Brass Key Guesthouse | Victorian House.
The Victorian House — a unit of the Brass Key compound, 67 Bradford Street — could just as well be called the “Second Empire House,” since that’s the style in which it was built, probably around 1865. At the turn of the 20th century, it was the home of H. P. Hughes, who operated a staple and fancy dry goods store under his own name on the ground floor of King Hiram’s Lodge. For many years, this house or the abutter at 12 Carver Street were home to William Henry Young and his family. Like his next-door neighbor, Moses N. Gifford, Young was a man whose presence was felt in many fields; so many, in fact, it’s hard to know where to start. He was the first president of the Provincetown Art Association and served in that post for 22 years, from 1914 to 1936. He was the president of the Seamen’s Savings Bank. He was the founder, in 1901, of the William H. Young Insurance Company, a predecessor of the Benson Young & Downs Insurance Agency of the present day. He was the president of the Board of Trade. He was the chairman of the Provincetown Tercentary Committee. And he was a master of King Hiram’s Lodge from 1897 to 1898. His wife, Anna (Hughes) Young, no less civically minded, served as president of the Nautilus Club and was a founder of the Research Club of Mayflower Descendants and of the Ladies of the Anchor and Ark Club. It is for their son — Lewis A. Young — that the local Veterans of Foreign Wars post was named. Serving aboard the U.S.S. Marietta, he died in France of influenza in 1918, during World War I.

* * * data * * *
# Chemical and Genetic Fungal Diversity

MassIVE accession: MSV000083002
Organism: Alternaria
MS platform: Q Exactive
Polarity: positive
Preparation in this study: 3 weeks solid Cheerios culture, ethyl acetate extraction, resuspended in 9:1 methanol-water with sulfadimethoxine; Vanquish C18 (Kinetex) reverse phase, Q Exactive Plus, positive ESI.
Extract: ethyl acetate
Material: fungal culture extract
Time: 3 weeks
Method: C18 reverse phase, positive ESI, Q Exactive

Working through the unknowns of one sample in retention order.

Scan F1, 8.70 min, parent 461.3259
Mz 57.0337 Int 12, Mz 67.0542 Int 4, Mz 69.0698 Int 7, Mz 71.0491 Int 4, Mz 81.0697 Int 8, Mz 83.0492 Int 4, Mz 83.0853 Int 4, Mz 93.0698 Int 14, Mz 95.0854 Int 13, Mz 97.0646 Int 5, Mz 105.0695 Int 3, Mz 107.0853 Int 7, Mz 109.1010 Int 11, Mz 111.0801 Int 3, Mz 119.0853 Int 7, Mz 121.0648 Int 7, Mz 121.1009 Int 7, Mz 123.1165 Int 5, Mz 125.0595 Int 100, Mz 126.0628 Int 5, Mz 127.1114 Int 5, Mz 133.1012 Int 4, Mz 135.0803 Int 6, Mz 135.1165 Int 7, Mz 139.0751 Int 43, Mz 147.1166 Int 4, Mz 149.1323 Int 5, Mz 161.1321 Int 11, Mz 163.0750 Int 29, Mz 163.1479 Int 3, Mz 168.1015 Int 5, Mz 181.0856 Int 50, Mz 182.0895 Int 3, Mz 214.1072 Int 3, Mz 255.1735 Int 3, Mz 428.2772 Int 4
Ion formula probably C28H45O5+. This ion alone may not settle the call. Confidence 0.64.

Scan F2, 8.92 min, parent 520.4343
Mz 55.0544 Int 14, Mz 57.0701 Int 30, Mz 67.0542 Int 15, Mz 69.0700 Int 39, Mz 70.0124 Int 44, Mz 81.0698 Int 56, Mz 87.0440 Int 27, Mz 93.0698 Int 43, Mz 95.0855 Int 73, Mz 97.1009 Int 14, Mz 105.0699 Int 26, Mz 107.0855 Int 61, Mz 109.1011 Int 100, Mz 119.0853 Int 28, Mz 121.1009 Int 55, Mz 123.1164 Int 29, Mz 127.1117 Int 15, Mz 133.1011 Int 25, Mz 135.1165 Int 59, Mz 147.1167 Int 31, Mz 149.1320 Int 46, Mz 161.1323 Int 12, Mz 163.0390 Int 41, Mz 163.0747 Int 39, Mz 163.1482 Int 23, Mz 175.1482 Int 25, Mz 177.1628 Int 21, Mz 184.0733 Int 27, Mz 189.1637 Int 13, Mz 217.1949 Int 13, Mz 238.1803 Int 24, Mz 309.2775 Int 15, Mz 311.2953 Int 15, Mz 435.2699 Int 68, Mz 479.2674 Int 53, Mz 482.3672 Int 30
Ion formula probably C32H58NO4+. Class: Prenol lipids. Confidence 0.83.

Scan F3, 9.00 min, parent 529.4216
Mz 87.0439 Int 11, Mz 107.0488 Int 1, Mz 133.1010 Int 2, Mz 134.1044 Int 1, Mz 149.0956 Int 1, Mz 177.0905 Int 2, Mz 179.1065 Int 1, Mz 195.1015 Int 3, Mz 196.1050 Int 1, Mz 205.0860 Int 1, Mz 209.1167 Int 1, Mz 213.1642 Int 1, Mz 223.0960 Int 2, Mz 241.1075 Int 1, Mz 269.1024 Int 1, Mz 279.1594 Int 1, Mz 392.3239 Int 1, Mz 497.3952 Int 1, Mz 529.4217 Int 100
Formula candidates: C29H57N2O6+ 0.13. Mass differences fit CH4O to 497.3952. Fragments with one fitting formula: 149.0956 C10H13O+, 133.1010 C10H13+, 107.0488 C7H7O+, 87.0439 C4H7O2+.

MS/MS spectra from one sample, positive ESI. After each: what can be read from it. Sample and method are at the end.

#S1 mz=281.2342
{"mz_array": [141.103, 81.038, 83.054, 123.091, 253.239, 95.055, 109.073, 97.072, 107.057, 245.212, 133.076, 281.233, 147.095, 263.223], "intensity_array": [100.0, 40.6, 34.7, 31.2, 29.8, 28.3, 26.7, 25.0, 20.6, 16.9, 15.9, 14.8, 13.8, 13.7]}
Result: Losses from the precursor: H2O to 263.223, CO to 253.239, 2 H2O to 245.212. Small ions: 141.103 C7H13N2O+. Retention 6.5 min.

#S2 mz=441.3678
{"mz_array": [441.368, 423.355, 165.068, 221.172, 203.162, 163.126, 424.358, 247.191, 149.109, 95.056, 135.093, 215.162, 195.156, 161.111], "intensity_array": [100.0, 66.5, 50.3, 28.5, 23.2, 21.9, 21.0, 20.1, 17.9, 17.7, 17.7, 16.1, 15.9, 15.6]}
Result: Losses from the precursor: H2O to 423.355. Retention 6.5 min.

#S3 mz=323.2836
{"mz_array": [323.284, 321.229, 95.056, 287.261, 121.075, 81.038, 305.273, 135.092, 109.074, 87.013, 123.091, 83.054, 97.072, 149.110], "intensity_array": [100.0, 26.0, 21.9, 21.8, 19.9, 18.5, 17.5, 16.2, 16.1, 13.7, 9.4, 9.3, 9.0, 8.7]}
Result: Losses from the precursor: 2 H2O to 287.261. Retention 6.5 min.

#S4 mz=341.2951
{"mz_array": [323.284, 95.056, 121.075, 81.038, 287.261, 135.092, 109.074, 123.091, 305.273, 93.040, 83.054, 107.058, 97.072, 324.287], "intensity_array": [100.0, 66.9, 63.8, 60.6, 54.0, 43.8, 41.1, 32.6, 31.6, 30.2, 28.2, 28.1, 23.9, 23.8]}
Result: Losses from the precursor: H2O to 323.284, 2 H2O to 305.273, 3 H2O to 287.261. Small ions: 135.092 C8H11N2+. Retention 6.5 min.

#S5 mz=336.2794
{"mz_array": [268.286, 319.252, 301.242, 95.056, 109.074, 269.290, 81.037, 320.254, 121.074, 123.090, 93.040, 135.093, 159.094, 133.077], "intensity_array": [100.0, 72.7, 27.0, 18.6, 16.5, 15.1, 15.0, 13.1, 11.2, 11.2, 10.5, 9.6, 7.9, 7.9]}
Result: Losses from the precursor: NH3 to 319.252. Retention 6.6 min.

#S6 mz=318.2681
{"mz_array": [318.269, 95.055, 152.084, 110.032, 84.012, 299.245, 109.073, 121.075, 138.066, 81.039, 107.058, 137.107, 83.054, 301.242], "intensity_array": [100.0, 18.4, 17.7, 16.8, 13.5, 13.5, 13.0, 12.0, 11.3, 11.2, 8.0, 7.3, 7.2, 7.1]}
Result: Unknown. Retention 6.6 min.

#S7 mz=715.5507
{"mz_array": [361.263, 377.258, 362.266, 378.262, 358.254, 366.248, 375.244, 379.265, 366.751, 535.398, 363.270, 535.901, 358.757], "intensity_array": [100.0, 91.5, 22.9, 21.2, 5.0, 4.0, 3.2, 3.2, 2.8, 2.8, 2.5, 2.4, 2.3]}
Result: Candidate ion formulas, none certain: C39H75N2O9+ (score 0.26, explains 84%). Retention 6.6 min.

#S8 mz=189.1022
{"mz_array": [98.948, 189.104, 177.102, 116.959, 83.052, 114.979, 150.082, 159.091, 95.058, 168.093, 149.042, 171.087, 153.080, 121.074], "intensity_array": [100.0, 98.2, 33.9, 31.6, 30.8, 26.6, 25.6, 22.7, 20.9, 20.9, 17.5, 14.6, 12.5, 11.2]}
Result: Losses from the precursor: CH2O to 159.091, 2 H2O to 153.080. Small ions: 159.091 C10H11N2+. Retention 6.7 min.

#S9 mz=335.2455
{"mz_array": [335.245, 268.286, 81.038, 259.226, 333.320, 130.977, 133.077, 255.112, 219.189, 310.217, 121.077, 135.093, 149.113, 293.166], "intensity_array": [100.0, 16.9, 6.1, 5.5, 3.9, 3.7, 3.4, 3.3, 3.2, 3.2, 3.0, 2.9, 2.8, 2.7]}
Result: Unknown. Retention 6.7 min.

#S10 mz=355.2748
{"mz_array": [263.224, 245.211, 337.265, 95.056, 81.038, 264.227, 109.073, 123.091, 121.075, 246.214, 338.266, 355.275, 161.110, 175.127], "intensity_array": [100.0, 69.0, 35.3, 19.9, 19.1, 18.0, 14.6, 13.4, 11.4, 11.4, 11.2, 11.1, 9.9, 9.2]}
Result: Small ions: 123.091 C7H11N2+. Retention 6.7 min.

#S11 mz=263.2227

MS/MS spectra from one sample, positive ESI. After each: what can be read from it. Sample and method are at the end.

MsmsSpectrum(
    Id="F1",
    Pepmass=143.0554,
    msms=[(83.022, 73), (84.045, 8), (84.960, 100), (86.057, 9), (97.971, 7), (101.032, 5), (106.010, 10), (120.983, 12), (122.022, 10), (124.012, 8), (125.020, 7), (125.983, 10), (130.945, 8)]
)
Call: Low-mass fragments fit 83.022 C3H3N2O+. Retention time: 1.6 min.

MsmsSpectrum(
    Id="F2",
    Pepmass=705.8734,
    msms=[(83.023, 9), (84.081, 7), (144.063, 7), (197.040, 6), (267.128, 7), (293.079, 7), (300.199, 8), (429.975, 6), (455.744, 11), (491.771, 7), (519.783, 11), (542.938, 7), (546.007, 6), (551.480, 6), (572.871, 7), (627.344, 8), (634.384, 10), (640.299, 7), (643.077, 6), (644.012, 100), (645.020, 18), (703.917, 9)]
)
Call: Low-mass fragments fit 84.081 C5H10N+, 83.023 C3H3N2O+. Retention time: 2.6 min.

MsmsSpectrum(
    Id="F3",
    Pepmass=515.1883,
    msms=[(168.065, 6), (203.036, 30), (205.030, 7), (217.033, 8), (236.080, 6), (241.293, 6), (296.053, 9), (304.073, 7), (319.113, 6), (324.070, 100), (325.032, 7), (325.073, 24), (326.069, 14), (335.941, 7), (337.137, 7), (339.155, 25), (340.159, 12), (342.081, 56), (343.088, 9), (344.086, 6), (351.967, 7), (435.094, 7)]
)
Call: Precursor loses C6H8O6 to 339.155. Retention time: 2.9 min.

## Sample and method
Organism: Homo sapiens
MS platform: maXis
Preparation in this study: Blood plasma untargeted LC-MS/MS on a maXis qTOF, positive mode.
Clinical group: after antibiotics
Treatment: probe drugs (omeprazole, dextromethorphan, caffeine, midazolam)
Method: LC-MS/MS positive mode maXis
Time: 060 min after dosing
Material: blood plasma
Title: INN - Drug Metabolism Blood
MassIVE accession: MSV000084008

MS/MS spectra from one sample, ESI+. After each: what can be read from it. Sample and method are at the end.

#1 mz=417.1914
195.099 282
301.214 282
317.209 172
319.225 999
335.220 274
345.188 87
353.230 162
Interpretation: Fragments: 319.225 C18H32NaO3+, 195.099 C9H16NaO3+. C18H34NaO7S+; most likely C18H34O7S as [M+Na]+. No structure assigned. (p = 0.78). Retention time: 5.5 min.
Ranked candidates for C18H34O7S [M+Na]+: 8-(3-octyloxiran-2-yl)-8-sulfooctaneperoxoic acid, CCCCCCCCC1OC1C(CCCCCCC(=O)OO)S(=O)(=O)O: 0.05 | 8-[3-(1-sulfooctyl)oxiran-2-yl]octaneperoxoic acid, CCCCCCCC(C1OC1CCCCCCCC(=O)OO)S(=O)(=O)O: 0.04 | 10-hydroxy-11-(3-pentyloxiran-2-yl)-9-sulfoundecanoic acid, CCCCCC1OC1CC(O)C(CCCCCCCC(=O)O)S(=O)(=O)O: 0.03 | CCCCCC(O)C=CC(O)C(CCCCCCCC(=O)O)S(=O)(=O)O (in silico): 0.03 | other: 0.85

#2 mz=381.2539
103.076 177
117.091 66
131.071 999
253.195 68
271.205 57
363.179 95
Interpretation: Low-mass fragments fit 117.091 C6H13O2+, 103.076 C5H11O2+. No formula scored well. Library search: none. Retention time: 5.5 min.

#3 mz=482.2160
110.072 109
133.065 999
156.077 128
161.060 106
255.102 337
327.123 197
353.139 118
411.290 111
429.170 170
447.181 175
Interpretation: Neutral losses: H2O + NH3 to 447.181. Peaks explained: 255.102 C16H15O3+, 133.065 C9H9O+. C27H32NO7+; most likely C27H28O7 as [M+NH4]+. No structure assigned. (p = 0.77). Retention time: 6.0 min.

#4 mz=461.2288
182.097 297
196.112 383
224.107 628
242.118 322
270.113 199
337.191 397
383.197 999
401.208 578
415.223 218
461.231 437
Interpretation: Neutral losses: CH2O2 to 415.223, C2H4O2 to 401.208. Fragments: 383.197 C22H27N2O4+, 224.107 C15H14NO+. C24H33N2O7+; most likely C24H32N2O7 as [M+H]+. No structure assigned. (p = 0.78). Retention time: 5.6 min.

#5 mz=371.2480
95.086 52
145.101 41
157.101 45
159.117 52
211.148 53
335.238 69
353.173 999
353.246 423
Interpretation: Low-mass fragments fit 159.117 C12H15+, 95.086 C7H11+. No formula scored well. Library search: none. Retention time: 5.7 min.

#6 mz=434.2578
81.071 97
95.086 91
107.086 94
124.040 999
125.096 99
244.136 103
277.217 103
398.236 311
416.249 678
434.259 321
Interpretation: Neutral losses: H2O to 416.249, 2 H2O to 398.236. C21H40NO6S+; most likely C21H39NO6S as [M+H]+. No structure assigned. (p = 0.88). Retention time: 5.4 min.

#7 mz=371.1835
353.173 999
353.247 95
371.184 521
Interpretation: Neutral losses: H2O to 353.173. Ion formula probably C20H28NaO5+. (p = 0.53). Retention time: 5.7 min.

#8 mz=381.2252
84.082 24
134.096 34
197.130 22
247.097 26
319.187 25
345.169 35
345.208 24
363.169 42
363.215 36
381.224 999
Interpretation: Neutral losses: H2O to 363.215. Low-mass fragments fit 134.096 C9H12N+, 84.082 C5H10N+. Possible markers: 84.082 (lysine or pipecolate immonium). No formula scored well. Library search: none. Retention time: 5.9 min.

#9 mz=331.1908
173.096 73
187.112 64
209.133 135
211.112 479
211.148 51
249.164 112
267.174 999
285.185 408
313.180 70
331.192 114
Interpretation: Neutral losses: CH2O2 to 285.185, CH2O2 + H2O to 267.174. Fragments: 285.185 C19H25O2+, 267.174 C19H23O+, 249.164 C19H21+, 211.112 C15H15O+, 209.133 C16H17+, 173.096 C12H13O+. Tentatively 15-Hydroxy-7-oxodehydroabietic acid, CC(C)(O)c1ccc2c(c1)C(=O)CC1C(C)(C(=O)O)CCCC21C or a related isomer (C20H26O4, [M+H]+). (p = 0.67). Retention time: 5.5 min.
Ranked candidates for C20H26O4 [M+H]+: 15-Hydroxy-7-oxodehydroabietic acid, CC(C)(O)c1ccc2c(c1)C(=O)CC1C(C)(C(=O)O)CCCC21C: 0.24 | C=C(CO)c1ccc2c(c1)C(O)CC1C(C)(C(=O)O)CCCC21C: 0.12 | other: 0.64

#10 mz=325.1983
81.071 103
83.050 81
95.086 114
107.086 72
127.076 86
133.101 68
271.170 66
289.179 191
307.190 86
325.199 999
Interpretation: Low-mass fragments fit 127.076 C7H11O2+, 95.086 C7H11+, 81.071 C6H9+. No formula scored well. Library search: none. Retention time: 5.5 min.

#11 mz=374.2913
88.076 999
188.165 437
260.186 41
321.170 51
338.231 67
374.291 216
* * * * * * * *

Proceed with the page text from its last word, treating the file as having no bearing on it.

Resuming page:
This property was combined with 12 Carver Street into a guest house known as Haven House in the 1980s. The properties were acquired by and incorporated into the Brass Key Guesthouse. Both now have the official address of 67 Bradford Street.
¶ Last updated on 3 August 2020.
The William Young agency merged with the Benson Agency and became Benson & Young, owned by Bob Silva, who was also chairman of the board of Seamen’s Bank, the longest-serving chairman in the history of the bank. Later the company merged with the Downs Agency in Wellfleet. (Paul Silva can provide much more history.)
10 Carver was the home of Arthur D. and Martha Alves Roderick for many years. They purchased it in 1961. They raised their four children in the house after having spent time overseas. There were apartments in the back building that were rented seasonally.
After selling the home, they moved to 144 Bradford Street Extension, which was owned by the Alves family. (Martha can provide much more information about the house and the history.) I spent a lot of time in the housing growing up and have very fond memories of it. Arthur was a first cousin once removed to current Seamen’s Bank president John Roderick.
Seamen’s Bank and the B.Y.&D. agency are two of the longest supporters of the Provincetown Art Association and Museum, with over a 100-year connection.
It is interesting how much history relates through this one house.
Indeed, it is, Steve. Thank you for filling in so many blanks.